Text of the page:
Tuesday, 28 July 2009

US new home sales see biggest gain in eight years

The week starts on a positive note. From Bloomberg on Monday:

Purchases of new homes in the U.S. climbed 11 percent in June, the biggest gain in eight years, underscoring evidence that the deepest housing slump since the Great Depression is starting to stabilize.

Sales increased to a 384,000 annual pace, higher than every forecast in a Bloomberg News survey and the most since November, figures from the Commerce Department showed today in Washington. The number of houses on the market dropped to the lowest level in more than a decade.

Deutsche Bank Securities Inc. and Goldman Sachs Group Inc. economists said today’s figures signal an end to the slide in home construction and sales. While that means the drag on economic growth will turn to a stimulus in the second half of the year, property values are likely to continue falling and rising unemployment will temper the recovery, analysts said.

“We’re barely past the housing bottom, this thing is still fragile,” said Joseph LaVorgna, chief U.S. economist at Deutsche Bank Securities in New York. “It’s not premature to talk about home prices bottoming -- it’s somewhere in the next three to six months. There is light at the end of the tunnel.”

However, while Calculated Risk agrees that new home sales have probably bottomed, house prices may take much longer to do so.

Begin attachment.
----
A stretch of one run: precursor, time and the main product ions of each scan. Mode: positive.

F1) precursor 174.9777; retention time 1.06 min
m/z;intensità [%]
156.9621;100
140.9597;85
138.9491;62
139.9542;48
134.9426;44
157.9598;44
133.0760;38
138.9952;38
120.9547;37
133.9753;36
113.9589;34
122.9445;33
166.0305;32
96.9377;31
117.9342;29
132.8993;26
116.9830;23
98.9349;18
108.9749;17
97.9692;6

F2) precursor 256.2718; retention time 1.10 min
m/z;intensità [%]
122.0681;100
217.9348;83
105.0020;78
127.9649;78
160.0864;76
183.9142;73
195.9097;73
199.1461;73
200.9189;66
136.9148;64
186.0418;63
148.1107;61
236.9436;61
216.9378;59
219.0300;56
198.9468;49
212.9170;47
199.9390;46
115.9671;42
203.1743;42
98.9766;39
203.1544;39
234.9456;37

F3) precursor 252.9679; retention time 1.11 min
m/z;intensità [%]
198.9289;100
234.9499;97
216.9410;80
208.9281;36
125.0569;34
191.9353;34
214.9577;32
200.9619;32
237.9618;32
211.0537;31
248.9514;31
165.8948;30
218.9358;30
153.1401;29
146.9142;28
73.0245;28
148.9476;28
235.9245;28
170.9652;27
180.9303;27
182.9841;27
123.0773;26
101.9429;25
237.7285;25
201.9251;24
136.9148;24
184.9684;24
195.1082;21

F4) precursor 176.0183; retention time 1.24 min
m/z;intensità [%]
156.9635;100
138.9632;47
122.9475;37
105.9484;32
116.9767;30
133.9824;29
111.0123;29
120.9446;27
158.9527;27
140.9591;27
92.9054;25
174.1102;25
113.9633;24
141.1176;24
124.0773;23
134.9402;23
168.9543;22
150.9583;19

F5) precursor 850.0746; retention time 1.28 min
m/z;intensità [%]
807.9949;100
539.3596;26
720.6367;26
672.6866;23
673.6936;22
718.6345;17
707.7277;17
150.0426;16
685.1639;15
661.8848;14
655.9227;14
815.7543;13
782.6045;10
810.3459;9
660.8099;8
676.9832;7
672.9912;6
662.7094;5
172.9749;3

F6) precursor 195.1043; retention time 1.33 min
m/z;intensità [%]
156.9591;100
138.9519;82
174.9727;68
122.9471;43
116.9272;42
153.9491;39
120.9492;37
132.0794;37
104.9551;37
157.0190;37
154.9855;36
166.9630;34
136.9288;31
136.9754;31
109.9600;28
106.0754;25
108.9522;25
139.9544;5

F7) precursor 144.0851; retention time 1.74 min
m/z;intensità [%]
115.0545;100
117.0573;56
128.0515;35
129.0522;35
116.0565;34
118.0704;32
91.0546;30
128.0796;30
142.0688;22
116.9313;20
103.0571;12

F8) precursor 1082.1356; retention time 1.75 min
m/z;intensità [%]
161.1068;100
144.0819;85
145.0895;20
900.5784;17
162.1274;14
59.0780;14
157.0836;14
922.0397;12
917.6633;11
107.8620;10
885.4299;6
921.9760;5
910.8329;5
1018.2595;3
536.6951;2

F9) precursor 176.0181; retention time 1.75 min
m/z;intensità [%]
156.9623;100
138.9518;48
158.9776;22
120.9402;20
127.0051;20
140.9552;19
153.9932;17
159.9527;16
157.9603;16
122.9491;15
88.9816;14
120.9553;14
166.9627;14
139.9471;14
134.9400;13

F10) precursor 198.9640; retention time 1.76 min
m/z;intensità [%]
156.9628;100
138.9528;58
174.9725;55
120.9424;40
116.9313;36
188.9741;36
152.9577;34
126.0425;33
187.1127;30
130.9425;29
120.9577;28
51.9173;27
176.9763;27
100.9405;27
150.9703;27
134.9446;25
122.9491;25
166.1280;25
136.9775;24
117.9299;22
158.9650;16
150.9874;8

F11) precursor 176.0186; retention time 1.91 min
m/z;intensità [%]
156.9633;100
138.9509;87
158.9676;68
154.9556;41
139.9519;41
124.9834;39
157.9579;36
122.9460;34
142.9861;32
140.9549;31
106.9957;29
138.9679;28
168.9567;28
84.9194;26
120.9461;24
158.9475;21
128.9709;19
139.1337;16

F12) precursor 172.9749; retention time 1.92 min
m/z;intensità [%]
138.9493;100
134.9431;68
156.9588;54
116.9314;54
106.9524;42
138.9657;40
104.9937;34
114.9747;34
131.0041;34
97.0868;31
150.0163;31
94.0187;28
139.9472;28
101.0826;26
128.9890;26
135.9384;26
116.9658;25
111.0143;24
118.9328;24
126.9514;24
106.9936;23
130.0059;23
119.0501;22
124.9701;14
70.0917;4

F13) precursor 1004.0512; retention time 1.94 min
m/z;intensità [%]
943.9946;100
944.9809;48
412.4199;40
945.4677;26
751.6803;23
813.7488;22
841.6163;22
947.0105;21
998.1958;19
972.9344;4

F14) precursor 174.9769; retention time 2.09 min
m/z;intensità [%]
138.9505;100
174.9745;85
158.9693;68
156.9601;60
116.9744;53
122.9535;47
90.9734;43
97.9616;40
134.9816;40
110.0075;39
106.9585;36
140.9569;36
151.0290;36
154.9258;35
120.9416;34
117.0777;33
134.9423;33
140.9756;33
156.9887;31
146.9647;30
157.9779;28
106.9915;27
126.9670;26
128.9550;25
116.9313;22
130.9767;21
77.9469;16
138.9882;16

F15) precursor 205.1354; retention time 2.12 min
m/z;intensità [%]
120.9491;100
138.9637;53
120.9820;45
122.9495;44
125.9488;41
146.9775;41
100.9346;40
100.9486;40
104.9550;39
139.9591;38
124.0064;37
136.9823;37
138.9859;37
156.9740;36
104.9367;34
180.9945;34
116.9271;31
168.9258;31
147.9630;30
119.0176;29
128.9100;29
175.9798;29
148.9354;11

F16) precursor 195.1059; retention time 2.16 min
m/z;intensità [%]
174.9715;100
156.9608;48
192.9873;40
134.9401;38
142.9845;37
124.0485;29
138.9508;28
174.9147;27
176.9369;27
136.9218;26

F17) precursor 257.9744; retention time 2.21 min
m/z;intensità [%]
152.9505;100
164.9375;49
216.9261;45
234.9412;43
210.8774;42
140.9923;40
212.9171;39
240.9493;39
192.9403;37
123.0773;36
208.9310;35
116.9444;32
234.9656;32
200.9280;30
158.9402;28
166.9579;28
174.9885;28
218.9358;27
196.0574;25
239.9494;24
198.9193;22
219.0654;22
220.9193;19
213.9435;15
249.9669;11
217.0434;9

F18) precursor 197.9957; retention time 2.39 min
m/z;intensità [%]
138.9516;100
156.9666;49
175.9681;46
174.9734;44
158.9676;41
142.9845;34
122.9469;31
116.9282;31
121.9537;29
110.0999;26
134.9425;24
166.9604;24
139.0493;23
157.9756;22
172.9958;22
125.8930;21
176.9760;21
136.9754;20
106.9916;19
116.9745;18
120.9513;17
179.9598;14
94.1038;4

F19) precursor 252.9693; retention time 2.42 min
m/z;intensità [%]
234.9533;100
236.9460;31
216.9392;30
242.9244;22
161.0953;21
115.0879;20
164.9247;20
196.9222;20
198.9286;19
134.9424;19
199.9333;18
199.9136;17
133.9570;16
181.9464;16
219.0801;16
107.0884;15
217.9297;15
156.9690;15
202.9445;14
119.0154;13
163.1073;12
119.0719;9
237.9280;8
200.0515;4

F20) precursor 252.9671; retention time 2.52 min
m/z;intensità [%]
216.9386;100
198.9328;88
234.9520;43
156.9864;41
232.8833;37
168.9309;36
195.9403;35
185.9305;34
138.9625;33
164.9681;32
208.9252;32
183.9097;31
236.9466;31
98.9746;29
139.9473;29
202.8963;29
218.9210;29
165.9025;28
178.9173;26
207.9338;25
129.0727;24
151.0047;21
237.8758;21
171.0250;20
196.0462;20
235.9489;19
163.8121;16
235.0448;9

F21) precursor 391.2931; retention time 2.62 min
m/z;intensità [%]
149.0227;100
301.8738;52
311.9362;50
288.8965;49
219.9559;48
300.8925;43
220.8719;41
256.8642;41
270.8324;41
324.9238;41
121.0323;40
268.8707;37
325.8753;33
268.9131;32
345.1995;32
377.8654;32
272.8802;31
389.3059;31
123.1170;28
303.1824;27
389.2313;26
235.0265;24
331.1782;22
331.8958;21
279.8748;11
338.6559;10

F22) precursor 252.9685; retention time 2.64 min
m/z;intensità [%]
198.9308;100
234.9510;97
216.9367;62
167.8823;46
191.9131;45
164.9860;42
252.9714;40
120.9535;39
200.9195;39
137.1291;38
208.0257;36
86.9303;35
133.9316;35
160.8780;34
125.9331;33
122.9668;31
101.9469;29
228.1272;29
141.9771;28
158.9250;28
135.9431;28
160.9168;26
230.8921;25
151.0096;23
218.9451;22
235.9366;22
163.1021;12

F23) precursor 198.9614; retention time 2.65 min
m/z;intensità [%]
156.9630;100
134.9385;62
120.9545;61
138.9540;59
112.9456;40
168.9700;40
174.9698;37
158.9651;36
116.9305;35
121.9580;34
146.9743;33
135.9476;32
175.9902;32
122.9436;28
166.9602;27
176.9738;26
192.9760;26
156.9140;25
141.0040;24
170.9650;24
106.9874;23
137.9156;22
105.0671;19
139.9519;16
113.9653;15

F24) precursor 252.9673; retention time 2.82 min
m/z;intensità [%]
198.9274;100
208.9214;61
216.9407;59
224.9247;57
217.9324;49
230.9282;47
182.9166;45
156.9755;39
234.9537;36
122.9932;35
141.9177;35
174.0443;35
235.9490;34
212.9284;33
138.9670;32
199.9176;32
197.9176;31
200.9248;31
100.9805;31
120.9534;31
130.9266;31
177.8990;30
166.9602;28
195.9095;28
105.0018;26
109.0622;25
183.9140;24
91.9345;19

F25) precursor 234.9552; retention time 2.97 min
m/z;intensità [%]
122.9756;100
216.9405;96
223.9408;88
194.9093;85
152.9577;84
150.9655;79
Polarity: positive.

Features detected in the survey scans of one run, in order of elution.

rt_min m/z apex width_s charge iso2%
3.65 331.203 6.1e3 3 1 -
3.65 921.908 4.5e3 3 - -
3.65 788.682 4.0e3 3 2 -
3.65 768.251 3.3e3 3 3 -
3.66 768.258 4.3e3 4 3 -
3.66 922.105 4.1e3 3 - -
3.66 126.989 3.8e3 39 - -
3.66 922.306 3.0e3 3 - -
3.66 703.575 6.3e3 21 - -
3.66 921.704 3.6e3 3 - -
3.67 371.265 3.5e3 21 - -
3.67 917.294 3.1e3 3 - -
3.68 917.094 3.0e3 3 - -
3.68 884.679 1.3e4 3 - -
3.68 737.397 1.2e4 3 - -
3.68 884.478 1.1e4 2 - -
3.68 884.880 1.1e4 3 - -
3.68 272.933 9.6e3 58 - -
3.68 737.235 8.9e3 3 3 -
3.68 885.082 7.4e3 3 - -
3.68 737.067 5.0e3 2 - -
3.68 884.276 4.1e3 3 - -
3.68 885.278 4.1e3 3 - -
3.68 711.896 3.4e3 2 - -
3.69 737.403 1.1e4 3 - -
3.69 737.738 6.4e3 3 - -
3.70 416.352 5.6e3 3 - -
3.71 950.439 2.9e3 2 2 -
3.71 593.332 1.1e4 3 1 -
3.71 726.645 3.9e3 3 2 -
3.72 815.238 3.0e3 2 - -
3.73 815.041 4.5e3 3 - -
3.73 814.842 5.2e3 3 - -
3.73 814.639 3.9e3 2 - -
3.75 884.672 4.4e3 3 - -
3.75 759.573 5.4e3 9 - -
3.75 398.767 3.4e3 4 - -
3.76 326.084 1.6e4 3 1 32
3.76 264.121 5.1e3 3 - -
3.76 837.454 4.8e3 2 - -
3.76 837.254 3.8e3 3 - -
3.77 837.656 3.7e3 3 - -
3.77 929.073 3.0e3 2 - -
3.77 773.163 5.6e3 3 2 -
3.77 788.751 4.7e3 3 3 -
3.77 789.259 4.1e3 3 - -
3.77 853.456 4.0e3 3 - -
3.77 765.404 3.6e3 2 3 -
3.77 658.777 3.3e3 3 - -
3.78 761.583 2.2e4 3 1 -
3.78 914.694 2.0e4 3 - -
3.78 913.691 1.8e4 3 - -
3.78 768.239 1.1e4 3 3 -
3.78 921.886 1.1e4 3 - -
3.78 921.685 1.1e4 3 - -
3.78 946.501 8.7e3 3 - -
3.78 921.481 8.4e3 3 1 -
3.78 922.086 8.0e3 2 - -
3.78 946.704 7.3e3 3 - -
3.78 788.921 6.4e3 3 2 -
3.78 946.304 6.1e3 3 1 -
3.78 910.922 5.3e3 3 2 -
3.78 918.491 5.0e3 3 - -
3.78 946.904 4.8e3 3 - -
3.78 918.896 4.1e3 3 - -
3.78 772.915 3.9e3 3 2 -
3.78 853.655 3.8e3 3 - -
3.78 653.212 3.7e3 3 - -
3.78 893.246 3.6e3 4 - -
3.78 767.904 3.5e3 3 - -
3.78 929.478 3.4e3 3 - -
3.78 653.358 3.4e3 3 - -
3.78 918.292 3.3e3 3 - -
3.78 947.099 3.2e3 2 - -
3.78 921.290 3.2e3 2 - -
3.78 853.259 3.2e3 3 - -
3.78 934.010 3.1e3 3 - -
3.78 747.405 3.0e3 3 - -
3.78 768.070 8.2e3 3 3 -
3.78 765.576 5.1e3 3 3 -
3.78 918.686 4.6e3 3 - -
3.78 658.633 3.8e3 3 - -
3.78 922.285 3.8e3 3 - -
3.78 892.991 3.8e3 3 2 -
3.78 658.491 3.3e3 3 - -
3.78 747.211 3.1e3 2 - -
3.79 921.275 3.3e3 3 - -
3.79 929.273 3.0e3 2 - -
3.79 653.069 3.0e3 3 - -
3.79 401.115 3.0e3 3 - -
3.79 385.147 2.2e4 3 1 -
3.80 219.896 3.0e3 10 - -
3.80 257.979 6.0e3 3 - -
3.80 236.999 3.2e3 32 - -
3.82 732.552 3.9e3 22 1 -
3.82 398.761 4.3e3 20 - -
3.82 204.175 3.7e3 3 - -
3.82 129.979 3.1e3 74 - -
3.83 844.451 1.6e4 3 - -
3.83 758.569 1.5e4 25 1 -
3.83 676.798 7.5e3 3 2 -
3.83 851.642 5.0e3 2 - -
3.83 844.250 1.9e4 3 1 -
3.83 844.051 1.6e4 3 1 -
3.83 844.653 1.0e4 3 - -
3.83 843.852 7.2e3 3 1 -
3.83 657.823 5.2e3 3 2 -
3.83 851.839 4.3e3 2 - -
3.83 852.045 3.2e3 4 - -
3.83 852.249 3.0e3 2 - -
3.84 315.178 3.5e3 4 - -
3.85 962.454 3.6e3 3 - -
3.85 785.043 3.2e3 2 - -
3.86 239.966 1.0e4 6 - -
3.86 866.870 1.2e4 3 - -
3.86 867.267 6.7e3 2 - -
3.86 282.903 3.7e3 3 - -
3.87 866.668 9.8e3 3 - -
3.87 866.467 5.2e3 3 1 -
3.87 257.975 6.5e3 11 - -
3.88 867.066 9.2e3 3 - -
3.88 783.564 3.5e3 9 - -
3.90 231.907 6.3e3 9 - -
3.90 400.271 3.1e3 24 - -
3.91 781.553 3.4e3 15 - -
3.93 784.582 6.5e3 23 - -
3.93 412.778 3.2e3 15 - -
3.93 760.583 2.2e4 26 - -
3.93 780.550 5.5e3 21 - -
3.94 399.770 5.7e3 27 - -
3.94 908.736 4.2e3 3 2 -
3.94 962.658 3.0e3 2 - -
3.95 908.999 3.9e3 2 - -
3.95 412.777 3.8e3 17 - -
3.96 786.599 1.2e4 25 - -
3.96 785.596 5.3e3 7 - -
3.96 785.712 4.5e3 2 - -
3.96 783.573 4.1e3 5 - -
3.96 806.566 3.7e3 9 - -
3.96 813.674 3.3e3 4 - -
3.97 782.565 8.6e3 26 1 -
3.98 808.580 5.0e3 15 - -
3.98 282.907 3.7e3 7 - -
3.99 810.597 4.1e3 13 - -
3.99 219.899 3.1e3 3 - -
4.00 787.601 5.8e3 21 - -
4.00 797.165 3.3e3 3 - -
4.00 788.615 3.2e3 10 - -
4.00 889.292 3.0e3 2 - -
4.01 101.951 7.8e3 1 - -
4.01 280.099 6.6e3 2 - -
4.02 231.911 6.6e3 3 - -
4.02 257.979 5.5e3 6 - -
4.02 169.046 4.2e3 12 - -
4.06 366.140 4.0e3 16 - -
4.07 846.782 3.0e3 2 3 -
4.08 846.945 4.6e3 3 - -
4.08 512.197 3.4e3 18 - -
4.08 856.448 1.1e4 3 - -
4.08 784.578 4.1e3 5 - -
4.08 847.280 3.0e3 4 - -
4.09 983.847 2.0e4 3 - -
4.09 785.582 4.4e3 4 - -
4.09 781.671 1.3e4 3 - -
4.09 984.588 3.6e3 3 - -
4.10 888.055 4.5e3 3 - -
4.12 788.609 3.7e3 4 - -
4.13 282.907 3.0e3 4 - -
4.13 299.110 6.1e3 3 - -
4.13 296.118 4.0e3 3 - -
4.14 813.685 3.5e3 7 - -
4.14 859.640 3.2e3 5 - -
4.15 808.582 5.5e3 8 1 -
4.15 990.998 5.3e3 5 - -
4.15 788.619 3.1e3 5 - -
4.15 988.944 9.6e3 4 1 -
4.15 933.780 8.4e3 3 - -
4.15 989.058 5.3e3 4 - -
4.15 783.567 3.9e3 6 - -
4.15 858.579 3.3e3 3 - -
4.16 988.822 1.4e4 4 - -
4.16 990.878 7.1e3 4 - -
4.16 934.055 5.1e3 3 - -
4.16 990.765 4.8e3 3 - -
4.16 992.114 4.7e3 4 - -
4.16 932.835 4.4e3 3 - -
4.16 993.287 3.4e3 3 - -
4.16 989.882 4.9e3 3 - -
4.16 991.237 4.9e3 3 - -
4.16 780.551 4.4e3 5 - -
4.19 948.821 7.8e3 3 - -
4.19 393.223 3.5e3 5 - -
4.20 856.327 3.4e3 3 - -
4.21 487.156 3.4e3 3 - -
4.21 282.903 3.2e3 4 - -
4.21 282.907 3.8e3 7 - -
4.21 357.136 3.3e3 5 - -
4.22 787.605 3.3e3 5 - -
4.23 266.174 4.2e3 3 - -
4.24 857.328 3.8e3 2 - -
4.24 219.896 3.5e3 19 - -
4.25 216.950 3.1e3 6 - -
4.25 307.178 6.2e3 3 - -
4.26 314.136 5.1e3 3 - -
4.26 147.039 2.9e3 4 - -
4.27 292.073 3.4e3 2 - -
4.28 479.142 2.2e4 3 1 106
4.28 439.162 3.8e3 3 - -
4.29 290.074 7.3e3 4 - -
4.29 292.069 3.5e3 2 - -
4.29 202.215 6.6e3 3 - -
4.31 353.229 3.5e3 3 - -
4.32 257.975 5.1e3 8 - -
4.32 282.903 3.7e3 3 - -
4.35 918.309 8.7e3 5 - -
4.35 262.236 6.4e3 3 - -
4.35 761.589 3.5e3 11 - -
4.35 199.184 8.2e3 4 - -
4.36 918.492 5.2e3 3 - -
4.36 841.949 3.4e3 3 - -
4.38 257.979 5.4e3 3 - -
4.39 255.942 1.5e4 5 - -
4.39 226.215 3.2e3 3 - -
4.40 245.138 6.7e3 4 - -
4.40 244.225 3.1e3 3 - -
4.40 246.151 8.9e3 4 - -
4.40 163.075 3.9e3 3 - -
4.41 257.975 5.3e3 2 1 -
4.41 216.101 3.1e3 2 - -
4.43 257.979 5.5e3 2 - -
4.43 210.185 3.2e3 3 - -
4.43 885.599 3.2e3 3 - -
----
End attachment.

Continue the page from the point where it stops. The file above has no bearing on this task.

It is way too early to try to call the bottom in prices. House prices will probably fall for another year or more. My original prediction (a few years ago) was that real house prices would fall for 5 to 7 years (after 2005), and we could start looking for a bottom in the 2010 to 2012 time frame for the bubble areas. That still seems reasonable to me.

1 comment:

Multifamily Investor said...

The Goldman report overlooks three key points:

1) Unemployment – Outright joblessness is kissing 10% right now. I don’t see any credible economists arguing that that number is dropping anytime soon. While a case can be made for a “jobless recovery,” no one is saying that people are getting back to work. The so- called underemployment rate — which includes part-time workers who’d prefer a full-time position and people who want work but have given up looking — reached a record 16.8 percent. With a growing number of unemployed people, a smaller pool of people have the money to buy homes.

2) Shadow housing inventory coming to market – By one estimate, seven million housing units are scheduled to come online. In a perfect world, it would take almost a year and a half to sell just those units. How is a troubled market supposed to both absorb several million units, and push the units already in the market out the door? An $8,000 tax credit?

3) Already known distressed assets – The cherry on this sundae (and you know the main ingredient of this sundae) is that half of all residential mortgages will be underwater by 2011. If more people lose their jobs, have increasingly negative equity in their homes, and some lenders/servicers take their sweet time before foreclosing, why wouldn’t more people throw their keys to the bank?

For Goldman’s sake, I hope the money Goldman is investing on this bet does not come from the Executive Bailout Fund.


Post a Comment